We thought about bailing.
The weather in Southeast until very recently has been horrible. We had wicked rain and winds for a million days (continued prayers for friends in Haines who’ve suffered flooding and landslides). It was not backpacking weather to say the least, but I rented the cabin months ago and we needed an adventure. Nothing prepares you for Advent like an adventure.
The first third was fantastic, even in the dark.
The second third was challenging, but my daughter pronounced it perfect hiking weather (40 degrees and a light mist is ideal).
The last third reminded me of childbirth.
Pitch dark, a foot of slush, and uphill made this last section pretty painful. At one point, I slipped into muck up to my knee and while trying to drag that leg out, I lost my other foot in the muck. It crossed my mind that I probably could collapse forward and weather the rest of the night comfortably. Then, I contemplated crawling the rest of the way to the cabin. Finally, I laughed and hauled myself up and kept going.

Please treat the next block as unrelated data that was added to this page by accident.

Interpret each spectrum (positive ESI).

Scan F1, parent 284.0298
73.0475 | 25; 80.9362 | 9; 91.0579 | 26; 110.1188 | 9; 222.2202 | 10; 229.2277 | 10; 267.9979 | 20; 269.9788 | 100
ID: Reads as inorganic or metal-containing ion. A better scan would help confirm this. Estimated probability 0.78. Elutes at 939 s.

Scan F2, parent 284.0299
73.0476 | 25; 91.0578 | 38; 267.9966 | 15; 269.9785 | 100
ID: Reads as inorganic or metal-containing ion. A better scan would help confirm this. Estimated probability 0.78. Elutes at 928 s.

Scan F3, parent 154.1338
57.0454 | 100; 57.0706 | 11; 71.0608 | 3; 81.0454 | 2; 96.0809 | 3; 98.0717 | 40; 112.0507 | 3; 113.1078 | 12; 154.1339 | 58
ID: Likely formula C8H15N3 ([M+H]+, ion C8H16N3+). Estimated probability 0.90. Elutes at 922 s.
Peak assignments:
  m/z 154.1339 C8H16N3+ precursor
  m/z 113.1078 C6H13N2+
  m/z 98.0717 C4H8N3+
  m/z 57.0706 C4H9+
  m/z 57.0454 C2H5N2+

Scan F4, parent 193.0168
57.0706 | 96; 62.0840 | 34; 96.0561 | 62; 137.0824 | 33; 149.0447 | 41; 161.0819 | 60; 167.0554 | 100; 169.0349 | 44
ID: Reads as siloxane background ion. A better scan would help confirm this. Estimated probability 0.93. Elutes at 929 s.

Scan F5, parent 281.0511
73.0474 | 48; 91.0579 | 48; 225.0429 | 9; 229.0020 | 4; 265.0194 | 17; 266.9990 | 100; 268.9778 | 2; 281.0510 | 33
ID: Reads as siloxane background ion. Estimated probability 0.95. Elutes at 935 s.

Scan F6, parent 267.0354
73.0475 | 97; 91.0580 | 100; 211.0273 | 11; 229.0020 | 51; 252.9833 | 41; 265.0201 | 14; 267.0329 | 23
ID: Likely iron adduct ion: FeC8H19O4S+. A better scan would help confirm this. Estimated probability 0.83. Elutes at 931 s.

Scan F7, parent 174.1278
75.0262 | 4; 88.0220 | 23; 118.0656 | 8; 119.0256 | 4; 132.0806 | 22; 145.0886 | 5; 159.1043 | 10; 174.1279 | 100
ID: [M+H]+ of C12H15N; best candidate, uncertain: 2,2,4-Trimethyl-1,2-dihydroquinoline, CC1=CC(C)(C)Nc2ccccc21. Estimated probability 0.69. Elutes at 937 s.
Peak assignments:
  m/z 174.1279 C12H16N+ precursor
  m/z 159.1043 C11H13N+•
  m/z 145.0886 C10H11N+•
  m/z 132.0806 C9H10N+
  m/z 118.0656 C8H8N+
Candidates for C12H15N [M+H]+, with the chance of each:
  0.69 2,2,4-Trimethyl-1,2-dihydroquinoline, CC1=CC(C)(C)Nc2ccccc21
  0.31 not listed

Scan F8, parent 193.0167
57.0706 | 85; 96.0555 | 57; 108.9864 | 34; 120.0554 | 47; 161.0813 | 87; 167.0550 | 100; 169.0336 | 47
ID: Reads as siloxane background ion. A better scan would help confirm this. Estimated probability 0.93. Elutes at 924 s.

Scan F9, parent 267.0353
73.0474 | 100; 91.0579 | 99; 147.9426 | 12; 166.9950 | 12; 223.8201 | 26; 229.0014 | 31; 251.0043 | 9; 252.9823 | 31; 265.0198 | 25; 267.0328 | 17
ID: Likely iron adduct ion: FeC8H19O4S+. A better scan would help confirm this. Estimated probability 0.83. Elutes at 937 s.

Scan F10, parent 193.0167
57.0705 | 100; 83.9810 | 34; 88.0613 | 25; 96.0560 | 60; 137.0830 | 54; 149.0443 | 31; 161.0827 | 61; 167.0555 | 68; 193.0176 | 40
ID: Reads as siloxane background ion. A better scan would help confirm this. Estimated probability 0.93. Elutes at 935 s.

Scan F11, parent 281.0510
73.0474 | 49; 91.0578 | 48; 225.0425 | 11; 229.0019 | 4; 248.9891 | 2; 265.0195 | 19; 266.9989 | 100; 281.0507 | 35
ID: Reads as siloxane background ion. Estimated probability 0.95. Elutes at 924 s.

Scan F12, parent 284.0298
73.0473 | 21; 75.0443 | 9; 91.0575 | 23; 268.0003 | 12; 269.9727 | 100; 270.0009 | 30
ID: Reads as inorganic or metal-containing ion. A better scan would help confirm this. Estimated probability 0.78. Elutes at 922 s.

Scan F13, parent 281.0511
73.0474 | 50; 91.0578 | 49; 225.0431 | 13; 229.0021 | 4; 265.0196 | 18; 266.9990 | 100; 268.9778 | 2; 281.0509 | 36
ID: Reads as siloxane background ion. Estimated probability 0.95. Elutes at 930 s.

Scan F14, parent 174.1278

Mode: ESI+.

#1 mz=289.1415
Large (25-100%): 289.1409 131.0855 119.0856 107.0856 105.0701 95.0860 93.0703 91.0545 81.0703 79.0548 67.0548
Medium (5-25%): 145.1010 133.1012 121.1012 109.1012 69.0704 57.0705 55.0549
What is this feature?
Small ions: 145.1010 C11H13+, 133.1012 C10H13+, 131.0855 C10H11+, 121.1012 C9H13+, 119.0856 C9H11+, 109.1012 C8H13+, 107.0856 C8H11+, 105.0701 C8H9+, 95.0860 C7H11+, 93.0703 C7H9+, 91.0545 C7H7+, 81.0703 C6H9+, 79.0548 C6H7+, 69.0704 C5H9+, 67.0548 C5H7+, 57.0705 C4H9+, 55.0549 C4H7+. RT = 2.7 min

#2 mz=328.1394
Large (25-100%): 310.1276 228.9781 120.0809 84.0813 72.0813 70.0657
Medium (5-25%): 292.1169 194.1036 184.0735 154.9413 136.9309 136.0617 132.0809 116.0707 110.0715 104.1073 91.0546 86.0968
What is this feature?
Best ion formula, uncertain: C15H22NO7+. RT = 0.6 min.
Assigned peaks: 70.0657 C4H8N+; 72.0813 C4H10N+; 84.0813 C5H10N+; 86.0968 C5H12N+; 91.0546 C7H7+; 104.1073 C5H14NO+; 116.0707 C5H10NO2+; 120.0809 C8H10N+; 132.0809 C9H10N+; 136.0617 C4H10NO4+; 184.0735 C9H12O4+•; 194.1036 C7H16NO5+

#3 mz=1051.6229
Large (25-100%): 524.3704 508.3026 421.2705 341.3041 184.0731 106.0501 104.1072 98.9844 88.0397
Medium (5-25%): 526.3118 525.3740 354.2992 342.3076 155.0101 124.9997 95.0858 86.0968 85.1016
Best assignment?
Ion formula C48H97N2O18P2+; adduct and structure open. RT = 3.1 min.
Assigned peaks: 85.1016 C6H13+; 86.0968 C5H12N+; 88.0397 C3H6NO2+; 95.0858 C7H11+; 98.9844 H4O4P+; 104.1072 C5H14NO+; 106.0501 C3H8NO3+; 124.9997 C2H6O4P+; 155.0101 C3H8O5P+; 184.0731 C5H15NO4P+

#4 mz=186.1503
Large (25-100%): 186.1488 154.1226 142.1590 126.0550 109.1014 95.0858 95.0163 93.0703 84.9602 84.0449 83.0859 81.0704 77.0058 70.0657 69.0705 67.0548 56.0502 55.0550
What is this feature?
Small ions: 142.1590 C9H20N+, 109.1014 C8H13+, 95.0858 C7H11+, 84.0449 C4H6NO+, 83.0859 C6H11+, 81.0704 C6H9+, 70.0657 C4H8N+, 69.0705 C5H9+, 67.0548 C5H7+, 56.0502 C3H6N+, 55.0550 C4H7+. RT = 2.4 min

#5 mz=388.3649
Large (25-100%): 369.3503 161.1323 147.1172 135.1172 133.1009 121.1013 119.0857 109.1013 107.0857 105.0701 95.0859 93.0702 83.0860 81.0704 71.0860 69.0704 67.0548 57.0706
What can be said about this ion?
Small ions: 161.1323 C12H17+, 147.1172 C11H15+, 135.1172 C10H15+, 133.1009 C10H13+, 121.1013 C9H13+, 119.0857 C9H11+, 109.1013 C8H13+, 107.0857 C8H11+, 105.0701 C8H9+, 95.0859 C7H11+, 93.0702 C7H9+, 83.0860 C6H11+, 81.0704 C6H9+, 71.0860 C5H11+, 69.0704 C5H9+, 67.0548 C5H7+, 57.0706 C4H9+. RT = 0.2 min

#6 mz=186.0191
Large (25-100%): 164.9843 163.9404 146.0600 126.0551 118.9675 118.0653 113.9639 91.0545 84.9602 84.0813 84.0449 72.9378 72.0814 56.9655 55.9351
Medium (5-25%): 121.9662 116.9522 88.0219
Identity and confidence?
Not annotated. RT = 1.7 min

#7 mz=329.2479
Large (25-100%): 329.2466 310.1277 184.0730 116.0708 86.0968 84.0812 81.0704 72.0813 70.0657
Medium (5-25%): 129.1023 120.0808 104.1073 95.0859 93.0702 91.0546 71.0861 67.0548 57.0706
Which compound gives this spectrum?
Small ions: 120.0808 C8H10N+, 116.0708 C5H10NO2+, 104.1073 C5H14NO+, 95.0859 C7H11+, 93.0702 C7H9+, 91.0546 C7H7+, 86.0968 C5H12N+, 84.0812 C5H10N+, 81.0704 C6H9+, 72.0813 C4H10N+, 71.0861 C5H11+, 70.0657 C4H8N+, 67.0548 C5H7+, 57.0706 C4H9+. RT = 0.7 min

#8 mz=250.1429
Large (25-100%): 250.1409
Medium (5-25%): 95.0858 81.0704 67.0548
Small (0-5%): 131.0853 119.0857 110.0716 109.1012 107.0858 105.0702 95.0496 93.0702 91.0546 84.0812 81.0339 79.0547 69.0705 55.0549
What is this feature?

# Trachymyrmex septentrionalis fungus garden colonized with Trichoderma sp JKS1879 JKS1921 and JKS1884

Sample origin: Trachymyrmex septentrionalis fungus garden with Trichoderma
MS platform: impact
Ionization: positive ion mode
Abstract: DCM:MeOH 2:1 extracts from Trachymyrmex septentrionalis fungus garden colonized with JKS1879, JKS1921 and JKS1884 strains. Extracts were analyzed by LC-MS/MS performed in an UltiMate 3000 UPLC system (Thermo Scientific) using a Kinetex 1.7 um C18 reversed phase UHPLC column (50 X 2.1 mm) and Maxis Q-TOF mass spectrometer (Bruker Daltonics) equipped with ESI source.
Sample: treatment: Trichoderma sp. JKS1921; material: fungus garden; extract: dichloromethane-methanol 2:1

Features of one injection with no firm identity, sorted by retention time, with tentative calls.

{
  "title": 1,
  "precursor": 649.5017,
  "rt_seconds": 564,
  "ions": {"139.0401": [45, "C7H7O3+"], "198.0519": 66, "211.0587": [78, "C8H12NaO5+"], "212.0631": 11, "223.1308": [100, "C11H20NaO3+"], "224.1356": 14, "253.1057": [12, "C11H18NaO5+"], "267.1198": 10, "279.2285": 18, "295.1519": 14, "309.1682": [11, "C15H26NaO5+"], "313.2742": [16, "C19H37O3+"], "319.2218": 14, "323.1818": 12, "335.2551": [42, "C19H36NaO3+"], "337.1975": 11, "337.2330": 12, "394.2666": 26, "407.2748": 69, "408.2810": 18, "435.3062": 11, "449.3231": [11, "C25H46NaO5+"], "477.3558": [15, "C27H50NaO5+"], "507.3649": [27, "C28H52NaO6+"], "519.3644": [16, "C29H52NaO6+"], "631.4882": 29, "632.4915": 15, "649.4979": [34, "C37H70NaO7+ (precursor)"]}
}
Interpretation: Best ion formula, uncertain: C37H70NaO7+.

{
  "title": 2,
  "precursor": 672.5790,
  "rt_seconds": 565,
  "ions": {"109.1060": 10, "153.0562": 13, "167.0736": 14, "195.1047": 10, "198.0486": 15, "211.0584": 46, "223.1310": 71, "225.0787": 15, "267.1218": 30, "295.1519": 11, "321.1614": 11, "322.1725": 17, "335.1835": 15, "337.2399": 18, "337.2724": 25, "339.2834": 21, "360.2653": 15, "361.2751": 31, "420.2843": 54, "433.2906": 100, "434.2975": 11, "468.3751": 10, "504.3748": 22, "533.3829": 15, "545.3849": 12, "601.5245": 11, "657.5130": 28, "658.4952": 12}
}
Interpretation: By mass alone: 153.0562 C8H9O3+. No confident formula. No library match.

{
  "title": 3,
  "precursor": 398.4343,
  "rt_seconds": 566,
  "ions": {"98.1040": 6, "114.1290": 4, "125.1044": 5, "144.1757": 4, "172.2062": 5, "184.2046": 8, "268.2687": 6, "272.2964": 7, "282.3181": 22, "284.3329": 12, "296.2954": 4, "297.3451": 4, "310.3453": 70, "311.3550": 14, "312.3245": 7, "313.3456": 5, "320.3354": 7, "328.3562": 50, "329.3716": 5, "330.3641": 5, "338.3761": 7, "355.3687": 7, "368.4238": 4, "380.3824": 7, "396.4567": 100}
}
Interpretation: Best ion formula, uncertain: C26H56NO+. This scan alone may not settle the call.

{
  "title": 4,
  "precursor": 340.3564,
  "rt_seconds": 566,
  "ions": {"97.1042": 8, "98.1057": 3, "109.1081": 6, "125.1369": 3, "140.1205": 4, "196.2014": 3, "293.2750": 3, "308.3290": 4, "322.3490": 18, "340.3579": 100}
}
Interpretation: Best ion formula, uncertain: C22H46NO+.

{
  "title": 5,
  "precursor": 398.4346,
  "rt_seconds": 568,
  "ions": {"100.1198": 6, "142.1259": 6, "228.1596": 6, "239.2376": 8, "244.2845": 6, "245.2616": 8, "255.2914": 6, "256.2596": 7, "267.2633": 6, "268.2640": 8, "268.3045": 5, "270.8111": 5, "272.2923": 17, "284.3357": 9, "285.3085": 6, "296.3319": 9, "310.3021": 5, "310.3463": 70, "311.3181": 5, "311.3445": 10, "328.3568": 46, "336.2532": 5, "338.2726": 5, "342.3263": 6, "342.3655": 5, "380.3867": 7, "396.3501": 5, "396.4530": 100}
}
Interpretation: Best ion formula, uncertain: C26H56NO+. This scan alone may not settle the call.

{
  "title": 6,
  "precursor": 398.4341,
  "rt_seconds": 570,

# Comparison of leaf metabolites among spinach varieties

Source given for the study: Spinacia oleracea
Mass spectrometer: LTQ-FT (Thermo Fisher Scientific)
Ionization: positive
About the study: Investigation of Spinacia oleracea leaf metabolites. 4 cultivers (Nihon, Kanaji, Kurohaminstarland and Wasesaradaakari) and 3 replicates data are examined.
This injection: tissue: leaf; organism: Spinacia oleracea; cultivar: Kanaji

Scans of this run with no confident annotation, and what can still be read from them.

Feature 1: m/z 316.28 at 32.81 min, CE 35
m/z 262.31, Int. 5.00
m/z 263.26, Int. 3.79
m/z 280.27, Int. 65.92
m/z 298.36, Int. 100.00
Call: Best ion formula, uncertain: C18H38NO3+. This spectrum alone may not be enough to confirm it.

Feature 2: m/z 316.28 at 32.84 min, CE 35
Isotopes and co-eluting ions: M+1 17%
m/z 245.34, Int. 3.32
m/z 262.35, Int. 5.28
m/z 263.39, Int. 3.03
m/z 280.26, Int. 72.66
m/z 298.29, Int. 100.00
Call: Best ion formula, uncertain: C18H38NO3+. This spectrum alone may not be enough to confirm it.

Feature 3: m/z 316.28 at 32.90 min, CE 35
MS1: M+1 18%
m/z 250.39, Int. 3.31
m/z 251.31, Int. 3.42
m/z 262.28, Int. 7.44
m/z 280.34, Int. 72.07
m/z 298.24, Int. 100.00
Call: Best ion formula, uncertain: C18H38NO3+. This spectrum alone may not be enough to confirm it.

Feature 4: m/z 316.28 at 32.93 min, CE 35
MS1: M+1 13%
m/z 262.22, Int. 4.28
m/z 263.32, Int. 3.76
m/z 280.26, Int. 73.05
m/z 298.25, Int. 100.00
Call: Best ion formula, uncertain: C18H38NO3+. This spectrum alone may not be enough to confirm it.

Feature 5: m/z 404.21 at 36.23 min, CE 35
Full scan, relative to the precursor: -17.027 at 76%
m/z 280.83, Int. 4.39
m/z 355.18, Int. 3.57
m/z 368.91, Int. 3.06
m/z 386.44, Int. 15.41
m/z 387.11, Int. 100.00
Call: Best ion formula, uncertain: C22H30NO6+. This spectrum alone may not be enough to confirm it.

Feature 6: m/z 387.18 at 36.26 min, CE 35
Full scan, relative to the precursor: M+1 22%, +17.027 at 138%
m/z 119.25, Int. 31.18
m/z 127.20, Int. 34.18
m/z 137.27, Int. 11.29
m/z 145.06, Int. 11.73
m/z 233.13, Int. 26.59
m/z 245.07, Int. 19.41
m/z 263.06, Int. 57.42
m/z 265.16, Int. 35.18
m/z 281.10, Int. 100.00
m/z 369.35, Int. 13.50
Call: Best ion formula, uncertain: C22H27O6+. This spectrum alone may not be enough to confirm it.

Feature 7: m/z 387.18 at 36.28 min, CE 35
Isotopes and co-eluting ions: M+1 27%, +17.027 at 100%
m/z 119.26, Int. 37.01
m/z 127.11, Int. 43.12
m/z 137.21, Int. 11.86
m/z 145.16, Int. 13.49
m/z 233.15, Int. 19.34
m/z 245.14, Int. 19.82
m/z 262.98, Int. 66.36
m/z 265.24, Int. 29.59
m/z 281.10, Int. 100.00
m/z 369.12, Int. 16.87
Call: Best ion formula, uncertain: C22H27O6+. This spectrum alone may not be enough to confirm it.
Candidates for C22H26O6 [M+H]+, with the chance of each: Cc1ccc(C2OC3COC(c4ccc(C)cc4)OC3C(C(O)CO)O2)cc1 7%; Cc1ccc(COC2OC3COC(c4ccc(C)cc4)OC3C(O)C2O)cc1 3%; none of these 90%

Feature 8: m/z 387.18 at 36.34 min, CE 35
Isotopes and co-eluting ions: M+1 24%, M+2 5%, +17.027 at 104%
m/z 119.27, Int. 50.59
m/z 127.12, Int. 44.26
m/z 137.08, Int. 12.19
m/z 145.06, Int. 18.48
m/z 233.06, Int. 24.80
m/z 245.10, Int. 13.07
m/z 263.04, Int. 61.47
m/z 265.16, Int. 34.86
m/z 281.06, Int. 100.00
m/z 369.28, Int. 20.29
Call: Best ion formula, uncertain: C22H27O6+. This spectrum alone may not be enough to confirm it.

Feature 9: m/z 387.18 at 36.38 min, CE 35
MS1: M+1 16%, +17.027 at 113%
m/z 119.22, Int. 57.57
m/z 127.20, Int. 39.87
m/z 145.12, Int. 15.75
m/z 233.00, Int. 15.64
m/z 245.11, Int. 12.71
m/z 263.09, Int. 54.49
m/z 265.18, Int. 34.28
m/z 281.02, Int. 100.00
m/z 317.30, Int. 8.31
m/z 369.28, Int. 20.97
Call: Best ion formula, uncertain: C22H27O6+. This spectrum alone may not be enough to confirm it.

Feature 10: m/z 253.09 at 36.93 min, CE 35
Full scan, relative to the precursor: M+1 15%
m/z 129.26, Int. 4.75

There is something important that happens in the brain in that moment.
I wanted someone to save me, I wanted to quit, but ultimately there were no other choices other than to keeping dragging myself up. I’d love to say there is an inspirational quote in there, but I sang The Gambler and swore the rest of the way wondering why we do this.
We finally all made it (almost an hour longer than it normally takes). We reviewed as a family our lowest moments on the way up and our coping skills. Then, the kids curled up in their sleeping bags and took turns reading “Metamorphosis” in different accents while I made dinner.
Kafka’s existential masterpiece and famous scene, “One morning, as Gregor Samsa was waking up from anxious dreams, he discovered that in his bed he had been changed into a monstrous bug…” sounds very different when read by a slap happy kid trying to do a Scottish brogue.
We giggled throughout the evening. There’s something about shared suffering and conquest that bonds a family together. I’m not going to call it fun, but I’m not convinced life is all about having fun. The goal of life isn’t to come out unscathed, but to have good stories and meaningful relationships – to learn to love.
I’m glad we didn’t bail, but I’m also glad we stayed home the next night for pizza and a movie.
• The Rev. Tari Stage-Harvey is pastor at Shepherd of the Valley Lutheran Church. “Living and Growing” is a weekly column written by different authors and submitted by local clergy and spiritual leaders.